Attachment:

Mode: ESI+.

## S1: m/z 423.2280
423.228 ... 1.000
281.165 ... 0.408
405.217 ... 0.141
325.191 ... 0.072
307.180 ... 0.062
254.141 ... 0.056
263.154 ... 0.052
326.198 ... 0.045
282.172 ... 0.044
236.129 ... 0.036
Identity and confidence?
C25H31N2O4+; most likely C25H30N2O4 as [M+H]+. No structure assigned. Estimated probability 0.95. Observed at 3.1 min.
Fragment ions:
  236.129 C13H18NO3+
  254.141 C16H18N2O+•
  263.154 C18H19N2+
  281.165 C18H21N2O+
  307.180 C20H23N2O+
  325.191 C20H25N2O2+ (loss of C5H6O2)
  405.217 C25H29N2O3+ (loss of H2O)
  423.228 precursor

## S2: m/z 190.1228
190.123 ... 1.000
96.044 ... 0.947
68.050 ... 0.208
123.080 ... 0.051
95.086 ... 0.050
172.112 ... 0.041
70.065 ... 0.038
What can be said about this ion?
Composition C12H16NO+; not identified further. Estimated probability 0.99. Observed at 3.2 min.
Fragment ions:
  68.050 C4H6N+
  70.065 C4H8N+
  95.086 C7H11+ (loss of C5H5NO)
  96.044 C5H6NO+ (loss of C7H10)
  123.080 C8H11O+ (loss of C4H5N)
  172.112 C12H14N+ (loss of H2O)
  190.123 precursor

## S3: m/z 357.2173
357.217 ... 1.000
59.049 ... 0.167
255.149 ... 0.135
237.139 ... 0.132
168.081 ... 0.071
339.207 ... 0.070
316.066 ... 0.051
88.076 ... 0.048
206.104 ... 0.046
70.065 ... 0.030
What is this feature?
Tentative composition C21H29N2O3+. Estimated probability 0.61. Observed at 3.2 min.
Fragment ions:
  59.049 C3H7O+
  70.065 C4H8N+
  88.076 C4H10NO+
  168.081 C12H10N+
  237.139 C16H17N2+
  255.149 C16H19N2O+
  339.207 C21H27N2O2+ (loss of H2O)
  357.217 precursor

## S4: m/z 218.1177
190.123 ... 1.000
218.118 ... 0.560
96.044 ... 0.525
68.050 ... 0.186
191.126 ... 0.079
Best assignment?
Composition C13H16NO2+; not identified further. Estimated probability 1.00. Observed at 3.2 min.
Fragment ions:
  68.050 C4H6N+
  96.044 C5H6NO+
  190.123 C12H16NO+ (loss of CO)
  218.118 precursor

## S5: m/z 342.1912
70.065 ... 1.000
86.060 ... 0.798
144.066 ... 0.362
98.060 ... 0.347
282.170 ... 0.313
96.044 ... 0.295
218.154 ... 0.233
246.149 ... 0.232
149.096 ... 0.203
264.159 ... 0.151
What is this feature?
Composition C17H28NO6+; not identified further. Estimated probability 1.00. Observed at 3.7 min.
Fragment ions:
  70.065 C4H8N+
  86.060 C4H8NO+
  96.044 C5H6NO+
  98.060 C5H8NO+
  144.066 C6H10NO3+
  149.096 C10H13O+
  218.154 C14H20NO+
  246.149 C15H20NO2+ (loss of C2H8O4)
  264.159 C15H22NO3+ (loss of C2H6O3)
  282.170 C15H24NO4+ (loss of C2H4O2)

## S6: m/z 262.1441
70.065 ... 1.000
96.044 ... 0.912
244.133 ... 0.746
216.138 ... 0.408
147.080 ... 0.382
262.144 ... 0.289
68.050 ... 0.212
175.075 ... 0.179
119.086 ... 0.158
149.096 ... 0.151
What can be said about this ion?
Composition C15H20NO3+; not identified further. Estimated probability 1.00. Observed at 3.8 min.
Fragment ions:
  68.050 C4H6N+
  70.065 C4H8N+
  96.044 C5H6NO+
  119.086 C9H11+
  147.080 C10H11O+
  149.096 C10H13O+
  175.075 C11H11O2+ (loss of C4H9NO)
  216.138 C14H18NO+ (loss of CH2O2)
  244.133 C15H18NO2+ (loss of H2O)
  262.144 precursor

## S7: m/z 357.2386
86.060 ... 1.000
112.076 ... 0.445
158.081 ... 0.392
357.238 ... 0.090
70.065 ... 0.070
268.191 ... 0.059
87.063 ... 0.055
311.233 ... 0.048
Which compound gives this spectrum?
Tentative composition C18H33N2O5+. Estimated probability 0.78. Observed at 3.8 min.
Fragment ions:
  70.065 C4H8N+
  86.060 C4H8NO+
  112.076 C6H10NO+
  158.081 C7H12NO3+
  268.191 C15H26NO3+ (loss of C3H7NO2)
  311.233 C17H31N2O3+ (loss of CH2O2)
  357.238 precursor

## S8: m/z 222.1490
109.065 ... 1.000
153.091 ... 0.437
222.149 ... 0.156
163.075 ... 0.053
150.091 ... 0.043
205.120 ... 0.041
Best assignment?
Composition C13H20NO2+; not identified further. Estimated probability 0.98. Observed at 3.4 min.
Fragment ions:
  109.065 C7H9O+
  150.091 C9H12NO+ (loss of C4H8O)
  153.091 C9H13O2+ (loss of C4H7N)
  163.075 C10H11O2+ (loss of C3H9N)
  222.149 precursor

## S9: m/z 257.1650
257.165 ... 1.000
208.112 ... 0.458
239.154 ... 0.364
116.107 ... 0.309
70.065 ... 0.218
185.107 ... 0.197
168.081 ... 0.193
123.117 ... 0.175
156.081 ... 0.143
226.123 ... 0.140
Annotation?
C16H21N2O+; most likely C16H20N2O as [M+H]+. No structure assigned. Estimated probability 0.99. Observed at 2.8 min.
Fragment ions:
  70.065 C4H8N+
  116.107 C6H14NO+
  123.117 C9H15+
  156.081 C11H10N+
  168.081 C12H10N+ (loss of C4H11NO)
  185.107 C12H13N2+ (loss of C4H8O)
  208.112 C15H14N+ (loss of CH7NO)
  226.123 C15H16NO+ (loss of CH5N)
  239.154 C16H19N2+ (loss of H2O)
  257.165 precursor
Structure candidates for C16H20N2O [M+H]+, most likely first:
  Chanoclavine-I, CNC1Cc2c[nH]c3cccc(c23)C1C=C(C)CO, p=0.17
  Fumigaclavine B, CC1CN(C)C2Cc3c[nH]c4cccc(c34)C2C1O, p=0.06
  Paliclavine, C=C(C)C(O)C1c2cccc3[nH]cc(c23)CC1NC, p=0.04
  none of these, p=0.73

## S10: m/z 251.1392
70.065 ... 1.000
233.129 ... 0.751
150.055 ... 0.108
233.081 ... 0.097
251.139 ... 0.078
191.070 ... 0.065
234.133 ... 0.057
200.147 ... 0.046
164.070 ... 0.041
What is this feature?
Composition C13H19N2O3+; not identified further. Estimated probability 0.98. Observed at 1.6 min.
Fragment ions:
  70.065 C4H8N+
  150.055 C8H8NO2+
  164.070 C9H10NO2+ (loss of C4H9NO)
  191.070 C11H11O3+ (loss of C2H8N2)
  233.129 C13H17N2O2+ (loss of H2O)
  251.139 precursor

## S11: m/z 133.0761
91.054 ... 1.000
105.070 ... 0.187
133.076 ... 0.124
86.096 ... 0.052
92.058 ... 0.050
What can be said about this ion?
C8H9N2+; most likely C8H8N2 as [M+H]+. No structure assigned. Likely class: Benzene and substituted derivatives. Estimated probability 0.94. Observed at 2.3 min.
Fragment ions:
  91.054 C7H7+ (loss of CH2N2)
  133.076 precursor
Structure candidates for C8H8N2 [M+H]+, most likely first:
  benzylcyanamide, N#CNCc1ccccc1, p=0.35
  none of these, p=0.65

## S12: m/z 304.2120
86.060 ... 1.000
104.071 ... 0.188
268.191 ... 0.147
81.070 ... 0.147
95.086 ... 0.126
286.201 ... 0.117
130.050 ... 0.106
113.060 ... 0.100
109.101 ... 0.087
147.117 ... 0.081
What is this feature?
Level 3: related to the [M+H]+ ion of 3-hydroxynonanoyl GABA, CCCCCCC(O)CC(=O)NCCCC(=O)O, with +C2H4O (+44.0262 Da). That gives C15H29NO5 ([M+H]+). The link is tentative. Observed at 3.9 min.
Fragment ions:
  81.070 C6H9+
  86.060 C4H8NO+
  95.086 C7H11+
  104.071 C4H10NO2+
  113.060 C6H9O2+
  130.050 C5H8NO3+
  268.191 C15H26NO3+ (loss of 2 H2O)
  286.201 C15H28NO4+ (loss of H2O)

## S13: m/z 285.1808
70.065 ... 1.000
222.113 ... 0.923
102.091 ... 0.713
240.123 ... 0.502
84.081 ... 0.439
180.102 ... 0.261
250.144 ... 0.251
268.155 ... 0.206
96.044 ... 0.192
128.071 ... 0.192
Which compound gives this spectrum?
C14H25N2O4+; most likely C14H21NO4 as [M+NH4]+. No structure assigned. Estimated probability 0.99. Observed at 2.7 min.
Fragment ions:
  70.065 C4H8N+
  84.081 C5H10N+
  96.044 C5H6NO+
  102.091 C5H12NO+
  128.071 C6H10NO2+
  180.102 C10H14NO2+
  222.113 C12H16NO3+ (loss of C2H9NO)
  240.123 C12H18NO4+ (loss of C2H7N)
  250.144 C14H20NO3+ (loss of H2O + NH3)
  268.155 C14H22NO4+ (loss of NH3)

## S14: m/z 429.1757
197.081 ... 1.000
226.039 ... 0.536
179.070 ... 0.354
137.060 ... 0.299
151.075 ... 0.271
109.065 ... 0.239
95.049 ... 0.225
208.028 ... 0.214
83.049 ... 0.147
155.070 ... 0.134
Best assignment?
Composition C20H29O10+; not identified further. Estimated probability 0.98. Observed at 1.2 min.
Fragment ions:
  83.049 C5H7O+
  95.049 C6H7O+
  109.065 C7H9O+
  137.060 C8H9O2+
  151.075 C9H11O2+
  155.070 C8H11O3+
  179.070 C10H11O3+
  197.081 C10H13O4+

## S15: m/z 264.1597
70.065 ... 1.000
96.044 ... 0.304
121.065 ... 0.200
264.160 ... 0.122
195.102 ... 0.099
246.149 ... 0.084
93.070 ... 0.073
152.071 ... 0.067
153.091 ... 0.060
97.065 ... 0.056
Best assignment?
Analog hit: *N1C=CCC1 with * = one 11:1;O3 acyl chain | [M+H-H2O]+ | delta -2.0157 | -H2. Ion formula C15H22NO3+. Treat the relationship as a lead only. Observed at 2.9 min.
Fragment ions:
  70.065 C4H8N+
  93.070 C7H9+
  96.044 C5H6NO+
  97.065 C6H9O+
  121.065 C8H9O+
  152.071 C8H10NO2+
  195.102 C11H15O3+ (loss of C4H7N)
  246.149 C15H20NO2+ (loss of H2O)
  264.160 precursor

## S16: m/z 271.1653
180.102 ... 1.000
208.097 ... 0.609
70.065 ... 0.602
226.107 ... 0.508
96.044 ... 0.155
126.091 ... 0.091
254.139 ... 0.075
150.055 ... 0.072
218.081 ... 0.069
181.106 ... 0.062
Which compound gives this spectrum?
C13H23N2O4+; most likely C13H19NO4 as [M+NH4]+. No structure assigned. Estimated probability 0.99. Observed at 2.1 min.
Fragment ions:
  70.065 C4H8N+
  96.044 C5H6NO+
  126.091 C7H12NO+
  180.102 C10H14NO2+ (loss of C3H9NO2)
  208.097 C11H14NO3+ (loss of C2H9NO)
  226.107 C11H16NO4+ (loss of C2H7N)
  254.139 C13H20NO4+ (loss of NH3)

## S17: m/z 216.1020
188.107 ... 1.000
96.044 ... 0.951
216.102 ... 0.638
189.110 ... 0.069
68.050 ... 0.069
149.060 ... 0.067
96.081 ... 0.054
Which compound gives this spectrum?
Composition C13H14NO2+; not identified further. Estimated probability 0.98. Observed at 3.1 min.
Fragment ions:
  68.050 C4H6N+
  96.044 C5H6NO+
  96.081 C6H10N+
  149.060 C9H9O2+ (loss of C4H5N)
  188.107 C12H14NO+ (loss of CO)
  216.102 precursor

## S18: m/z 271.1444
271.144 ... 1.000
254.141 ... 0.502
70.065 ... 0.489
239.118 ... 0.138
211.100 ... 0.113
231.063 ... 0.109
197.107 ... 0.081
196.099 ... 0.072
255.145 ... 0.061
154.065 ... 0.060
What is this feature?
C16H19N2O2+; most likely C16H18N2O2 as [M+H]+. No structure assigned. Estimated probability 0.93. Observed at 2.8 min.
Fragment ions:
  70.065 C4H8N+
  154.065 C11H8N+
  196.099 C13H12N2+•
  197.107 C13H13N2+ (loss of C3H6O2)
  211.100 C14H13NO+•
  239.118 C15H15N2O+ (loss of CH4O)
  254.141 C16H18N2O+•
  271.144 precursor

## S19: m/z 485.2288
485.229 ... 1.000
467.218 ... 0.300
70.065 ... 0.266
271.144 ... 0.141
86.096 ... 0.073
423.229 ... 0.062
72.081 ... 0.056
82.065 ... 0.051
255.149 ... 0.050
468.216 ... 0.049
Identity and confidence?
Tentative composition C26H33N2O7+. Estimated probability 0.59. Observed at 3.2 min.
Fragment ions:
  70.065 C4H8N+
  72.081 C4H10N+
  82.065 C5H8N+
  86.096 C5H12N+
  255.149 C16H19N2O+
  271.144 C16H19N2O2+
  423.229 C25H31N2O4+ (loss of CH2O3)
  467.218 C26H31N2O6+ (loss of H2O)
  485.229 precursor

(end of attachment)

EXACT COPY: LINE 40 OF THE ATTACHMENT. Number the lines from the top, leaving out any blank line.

  172.112 C12H14N+ (loss of H2O)